Hyperthermia-enhanced targeted drug delivery using magnetic resonance-guided focussed ultrasound: a pre-clinical study in a genetic model of pancreatic cancer. International journal of hyperthermia : the official journal of European Society for Hyperthermic Oncology, North American Hyperthermia Group Farr, N. n., Wang, Y. N., D'Andrea, S. n., Starr, F. n., Partanen, A. n., Gravelle, K. M., McCune, J. S., Risler, L. J., Whang, S. G., Chang, A. n., Hingorani, S. R., Lee, D. n., Hwang, J. H. 2018; 34 (3): 284–91


The lack of effective treatment options for pancreatic cancer has led to a 5-year survival rate of just 8%. Here, we evaluate the ability to enhance targeted drug delivery using mild hyperthermia in combination with the systemic administration of a low-temperature sensitive liposomal formulation of doxorubicin (LTSL-Dox) using a relevant model for pancreas cancer.Experiments were performed in a genetically engineered mouse model of pancreatic cancer (KPC mice: LSL-KrasG12D/+; LSL-Trp53R172H/+; Pdx-1-Cre). LTSL-Dox or free doxorubicin (Dox) was administered via a tail vein catheter. A clinical magnetic resonance-guided high intensity focussed ultrasound (MR-HIFU) system was used to plan treatment, apply the HIFU-induce hyperthermia and monitor therapy. Post-therapy, total Dox concentration in tumour tissue was determined by HPLC and confirmed with fluorescence microscopy.Localized hyperthermia was successfully applied and monitored with a clinical MR-HIFU system. The mild hyperthermia heating algorithm administered by the MR-HIFU system resulted in homogenous heating within the region of interest. MR-HIFU, in combination with LTSL-Dox, resulted in a 23-fold increase in the localised drug concentration and nuclear uptake of doxorubicin within the tumour tissue of KPC mice compared to LTSL-Dox alone. Hyperthermia, in combination with free Dox, resulted in a 2-fold increase compared to Dox alone.This study demonstrates that HIFU-induced hyperthermia in combination with LTSL-Dox can be a non-invasive and effective method in enhancing the localised delivery and penetration of doxorubicin into pancreatic tumours.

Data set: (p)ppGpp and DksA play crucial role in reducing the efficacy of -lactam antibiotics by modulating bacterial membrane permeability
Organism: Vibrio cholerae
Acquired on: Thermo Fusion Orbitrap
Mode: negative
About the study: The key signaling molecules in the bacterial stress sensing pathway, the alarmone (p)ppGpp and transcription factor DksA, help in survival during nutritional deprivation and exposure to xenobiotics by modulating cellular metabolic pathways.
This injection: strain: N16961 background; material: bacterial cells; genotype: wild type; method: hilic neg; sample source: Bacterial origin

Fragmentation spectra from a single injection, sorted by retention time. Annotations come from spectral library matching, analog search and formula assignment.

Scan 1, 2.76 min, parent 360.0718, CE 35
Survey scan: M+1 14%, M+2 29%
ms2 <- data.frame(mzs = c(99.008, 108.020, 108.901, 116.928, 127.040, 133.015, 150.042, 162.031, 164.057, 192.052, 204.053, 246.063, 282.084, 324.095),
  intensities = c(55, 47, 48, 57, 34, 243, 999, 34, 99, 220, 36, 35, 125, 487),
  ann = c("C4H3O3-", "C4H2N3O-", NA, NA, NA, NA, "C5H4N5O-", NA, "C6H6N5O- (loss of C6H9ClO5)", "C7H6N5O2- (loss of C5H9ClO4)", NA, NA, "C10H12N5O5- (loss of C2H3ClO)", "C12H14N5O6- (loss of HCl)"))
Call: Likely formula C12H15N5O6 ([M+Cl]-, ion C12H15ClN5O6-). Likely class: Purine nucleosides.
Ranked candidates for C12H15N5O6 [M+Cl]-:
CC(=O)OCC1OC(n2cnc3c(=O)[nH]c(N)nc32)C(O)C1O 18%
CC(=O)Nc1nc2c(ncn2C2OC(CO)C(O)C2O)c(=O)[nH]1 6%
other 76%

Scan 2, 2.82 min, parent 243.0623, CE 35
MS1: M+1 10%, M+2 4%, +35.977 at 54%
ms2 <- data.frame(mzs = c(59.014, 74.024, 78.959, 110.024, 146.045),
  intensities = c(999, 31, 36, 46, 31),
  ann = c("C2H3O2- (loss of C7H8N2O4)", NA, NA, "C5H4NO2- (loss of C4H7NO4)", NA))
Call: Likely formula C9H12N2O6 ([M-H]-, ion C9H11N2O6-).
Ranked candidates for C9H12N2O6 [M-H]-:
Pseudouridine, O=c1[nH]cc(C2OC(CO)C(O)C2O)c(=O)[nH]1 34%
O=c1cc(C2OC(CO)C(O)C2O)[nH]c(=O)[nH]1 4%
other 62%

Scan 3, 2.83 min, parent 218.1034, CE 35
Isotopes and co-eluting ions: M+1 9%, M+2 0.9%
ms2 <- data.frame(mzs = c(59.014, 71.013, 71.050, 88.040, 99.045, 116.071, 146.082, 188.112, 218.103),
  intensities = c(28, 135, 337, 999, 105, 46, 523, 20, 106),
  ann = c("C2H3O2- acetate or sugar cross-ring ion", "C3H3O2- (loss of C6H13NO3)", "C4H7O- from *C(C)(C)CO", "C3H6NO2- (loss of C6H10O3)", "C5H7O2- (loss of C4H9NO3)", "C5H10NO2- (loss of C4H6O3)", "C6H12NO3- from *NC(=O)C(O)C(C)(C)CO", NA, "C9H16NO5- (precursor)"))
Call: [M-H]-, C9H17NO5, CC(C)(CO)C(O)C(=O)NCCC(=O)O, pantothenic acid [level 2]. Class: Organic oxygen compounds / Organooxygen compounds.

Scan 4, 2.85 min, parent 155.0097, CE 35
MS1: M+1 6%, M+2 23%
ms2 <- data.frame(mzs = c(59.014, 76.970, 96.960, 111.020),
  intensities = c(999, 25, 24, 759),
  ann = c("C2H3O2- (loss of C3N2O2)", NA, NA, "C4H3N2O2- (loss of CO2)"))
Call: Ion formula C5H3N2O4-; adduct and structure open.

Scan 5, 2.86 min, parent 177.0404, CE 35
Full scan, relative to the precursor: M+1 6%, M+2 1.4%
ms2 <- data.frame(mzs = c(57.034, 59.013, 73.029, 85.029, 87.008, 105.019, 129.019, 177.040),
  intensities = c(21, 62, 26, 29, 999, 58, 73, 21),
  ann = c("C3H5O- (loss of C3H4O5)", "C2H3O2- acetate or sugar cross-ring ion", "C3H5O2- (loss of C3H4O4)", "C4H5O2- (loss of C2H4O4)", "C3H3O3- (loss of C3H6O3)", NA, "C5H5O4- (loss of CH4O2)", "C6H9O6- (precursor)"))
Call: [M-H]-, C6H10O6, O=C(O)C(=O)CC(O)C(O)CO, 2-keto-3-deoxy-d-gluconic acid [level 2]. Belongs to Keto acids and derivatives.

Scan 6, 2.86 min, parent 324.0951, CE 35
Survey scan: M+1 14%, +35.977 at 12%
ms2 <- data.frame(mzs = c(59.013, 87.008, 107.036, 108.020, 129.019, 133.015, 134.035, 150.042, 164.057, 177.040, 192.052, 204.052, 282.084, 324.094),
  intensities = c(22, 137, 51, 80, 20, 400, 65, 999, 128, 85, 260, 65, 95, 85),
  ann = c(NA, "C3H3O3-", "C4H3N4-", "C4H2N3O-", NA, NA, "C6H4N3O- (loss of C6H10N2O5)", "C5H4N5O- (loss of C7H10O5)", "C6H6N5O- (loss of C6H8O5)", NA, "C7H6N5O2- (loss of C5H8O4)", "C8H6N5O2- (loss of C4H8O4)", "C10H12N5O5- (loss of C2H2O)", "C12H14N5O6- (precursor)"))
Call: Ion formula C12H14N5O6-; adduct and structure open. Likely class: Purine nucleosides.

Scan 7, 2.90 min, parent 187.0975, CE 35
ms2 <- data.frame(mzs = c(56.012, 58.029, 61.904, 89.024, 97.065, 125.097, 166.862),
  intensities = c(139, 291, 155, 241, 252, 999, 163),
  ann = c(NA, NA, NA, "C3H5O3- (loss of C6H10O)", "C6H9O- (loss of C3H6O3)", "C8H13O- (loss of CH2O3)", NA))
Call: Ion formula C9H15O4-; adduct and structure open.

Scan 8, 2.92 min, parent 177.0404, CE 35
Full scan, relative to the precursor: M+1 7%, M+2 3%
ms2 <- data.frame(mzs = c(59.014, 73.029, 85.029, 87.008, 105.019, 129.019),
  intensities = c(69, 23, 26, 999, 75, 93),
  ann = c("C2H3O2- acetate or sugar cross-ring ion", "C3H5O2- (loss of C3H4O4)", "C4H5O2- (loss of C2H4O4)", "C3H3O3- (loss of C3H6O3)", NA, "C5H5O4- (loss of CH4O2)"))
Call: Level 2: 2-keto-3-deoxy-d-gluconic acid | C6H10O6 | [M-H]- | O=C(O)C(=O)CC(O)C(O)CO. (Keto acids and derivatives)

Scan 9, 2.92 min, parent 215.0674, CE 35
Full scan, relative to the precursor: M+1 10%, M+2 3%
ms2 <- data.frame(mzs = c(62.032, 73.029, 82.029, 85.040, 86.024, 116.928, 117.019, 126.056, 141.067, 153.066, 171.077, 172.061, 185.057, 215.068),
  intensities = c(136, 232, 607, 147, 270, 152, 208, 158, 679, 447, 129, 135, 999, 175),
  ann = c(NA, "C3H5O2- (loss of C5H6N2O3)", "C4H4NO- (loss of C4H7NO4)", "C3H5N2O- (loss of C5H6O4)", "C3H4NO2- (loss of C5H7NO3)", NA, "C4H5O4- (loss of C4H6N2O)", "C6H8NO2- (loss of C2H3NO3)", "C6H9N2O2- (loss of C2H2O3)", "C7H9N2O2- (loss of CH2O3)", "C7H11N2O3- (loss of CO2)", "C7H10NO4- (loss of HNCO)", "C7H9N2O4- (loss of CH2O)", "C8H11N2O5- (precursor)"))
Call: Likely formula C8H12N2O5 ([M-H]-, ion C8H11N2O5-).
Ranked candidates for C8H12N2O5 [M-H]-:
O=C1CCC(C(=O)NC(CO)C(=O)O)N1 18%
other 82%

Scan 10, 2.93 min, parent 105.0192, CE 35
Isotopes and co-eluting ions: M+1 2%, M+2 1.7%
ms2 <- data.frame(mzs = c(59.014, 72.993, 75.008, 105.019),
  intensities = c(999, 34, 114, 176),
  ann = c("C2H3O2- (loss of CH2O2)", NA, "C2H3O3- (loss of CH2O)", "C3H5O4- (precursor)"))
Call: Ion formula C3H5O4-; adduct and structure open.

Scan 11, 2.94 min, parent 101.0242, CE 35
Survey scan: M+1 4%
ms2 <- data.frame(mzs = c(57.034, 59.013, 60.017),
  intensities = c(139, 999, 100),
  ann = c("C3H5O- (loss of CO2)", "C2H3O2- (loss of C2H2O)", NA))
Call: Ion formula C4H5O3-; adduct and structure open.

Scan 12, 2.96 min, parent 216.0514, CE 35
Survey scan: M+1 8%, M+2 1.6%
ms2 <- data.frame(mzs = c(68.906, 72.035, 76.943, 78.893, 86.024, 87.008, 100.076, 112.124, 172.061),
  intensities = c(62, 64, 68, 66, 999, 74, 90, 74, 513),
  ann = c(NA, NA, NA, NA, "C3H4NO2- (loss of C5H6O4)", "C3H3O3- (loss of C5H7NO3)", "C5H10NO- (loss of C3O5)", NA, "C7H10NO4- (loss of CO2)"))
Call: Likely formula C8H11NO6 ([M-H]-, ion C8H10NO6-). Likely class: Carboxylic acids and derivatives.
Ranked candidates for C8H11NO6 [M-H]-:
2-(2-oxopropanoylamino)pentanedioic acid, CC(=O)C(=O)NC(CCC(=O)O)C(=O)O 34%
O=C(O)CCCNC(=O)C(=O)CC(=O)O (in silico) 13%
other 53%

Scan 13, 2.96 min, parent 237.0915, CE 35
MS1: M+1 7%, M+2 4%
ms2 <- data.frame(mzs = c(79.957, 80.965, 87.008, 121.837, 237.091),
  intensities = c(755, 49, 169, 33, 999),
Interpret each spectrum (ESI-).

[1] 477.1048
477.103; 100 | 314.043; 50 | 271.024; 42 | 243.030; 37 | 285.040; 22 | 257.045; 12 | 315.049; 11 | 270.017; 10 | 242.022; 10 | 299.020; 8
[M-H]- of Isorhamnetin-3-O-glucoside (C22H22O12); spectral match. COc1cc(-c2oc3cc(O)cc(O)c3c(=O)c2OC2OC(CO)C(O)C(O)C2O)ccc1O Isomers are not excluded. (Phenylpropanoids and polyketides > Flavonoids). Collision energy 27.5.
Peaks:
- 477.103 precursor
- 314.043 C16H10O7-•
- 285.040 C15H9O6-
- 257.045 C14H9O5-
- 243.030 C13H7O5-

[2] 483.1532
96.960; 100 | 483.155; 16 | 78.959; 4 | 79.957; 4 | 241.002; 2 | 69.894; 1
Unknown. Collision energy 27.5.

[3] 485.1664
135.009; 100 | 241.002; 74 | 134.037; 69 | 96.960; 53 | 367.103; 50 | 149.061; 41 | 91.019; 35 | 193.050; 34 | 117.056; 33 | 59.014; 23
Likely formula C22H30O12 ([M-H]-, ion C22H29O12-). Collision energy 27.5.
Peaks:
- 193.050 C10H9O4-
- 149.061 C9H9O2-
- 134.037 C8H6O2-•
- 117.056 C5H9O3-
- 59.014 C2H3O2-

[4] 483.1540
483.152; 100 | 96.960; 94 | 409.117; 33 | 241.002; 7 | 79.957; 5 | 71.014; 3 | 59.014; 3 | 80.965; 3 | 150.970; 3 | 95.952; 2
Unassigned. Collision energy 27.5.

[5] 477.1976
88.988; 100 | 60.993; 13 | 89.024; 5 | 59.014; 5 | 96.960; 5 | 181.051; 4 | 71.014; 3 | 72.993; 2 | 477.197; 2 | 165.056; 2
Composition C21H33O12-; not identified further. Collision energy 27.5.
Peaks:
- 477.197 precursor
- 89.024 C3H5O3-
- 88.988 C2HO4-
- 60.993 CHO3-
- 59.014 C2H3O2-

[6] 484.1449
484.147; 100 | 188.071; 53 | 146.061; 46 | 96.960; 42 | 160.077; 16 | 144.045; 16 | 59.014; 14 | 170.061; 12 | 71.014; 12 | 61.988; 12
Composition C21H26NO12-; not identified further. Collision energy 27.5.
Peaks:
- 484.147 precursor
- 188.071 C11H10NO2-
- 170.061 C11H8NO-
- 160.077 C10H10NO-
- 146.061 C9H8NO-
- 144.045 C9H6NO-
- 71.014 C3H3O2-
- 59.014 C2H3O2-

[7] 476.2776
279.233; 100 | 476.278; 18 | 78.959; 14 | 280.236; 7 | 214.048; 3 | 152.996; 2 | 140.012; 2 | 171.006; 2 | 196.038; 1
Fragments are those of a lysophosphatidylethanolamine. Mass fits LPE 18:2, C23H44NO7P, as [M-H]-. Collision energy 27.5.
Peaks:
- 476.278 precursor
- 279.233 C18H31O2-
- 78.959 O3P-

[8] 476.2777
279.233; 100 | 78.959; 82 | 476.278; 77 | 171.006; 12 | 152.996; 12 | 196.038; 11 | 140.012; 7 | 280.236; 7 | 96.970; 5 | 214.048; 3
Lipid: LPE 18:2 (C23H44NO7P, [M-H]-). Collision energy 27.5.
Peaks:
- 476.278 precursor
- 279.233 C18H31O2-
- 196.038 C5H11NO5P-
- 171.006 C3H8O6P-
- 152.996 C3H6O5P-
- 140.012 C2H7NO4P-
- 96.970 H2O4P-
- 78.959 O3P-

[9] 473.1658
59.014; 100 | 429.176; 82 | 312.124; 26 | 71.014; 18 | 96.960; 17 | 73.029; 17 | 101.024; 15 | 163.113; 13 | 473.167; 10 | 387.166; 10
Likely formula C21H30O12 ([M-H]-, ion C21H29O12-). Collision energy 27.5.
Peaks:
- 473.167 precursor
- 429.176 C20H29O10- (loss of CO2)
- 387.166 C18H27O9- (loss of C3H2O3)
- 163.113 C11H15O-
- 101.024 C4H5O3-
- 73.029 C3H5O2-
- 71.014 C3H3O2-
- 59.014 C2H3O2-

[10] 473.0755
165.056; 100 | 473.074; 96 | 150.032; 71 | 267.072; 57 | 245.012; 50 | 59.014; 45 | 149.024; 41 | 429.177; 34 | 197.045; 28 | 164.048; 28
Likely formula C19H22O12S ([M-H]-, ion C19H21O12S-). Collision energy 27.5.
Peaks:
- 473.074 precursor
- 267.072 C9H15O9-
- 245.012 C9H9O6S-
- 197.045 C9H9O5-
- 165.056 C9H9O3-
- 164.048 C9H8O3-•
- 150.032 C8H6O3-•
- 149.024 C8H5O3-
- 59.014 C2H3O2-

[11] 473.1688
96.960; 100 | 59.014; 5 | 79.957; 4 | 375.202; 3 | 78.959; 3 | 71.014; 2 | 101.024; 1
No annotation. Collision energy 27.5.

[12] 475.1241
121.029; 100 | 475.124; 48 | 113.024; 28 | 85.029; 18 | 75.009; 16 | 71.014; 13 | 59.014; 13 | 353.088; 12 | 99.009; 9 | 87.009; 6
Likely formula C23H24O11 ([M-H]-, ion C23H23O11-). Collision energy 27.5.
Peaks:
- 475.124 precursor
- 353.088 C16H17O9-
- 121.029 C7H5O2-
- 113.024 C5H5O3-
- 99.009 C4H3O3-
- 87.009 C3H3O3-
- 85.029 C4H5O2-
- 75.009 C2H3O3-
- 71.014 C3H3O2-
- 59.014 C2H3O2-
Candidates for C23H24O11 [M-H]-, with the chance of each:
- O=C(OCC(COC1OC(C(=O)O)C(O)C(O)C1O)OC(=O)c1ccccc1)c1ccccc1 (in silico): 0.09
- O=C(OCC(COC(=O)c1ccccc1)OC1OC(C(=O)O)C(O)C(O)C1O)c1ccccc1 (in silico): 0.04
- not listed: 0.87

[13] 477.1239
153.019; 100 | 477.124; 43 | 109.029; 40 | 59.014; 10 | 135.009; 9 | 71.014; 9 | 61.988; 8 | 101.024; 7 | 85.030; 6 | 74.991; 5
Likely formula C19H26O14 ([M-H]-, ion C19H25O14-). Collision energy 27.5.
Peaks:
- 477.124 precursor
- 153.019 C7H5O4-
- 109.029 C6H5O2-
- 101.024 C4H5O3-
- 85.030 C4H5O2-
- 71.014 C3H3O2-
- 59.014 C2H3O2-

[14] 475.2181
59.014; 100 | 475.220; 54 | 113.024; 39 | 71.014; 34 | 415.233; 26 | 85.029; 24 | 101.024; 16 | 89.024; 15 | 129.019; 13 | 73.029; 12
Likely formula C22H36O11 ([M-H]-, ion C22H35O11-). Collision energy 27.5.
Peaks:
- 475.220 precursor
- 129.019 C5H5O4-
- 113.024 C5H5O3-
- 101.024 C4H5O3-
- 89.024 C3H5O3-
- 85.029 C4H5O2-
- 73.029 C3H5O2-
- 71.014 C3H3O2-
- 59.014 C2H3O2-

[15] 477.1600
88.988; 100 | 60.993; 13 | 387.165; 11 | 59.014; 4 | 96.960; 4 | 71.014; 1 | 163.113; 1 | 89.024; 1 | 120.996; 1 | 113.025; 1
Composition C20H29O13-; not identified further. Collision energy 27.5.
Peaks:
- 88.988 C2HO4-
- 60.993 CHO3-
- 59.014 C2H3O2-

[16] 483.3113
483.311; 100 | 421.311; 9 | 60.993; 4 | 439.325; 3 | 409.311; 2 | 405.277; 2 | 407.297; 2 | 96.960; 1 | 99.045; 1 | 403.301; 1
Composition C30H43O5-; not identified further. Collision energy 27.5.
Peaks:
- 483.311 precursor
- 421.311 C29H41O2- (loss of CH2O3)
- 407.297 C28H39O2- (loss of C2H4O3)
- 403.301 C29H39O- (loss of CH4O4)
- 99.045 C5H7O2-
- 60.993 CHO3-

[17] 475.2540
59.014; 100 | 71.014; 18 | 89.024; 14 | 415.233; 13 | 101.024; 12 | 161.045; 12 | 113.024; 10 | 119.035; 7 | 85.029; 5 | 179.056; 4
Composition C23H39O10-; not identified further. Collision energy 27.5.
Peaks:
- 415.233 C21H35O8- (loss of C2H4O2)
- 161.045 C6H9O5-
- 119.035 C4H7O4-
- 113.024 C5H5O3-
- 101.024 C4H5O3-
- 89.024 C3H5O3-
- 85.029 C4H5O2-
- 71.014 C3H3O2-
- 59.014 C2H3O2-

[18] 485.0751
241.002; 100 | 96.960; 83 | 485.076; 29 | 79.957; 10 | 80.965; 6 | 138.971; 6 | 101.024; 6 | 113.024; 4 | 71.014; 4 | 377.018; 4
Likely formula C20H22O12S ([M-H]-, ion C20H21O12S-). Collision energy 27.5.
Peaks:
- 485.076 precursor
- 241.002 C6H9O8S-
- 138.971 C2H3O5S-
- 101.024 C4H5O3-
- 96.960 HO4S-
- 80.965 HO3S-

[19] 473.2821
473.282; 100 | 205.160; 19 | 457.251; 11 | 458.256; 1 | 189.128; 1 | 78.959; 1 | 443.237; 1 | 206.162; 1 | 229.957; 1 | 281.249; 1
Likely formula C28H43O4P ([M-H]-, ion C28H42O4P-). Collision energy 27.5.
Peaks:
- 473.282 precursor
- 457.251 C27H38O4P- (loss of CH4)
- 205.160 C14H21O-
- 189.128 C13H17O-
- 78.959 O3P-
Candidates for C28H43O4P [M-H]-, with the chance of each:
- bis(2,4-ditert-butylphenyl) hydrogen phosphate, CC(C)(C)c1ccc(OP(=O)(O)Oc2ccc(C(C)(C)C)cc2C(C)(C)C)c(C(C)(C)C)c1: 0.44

View details for DOI 10.1080/02656736.2017.1336675

View details for PubMedID 28715967

View details for PubMedCentralID PMC6135238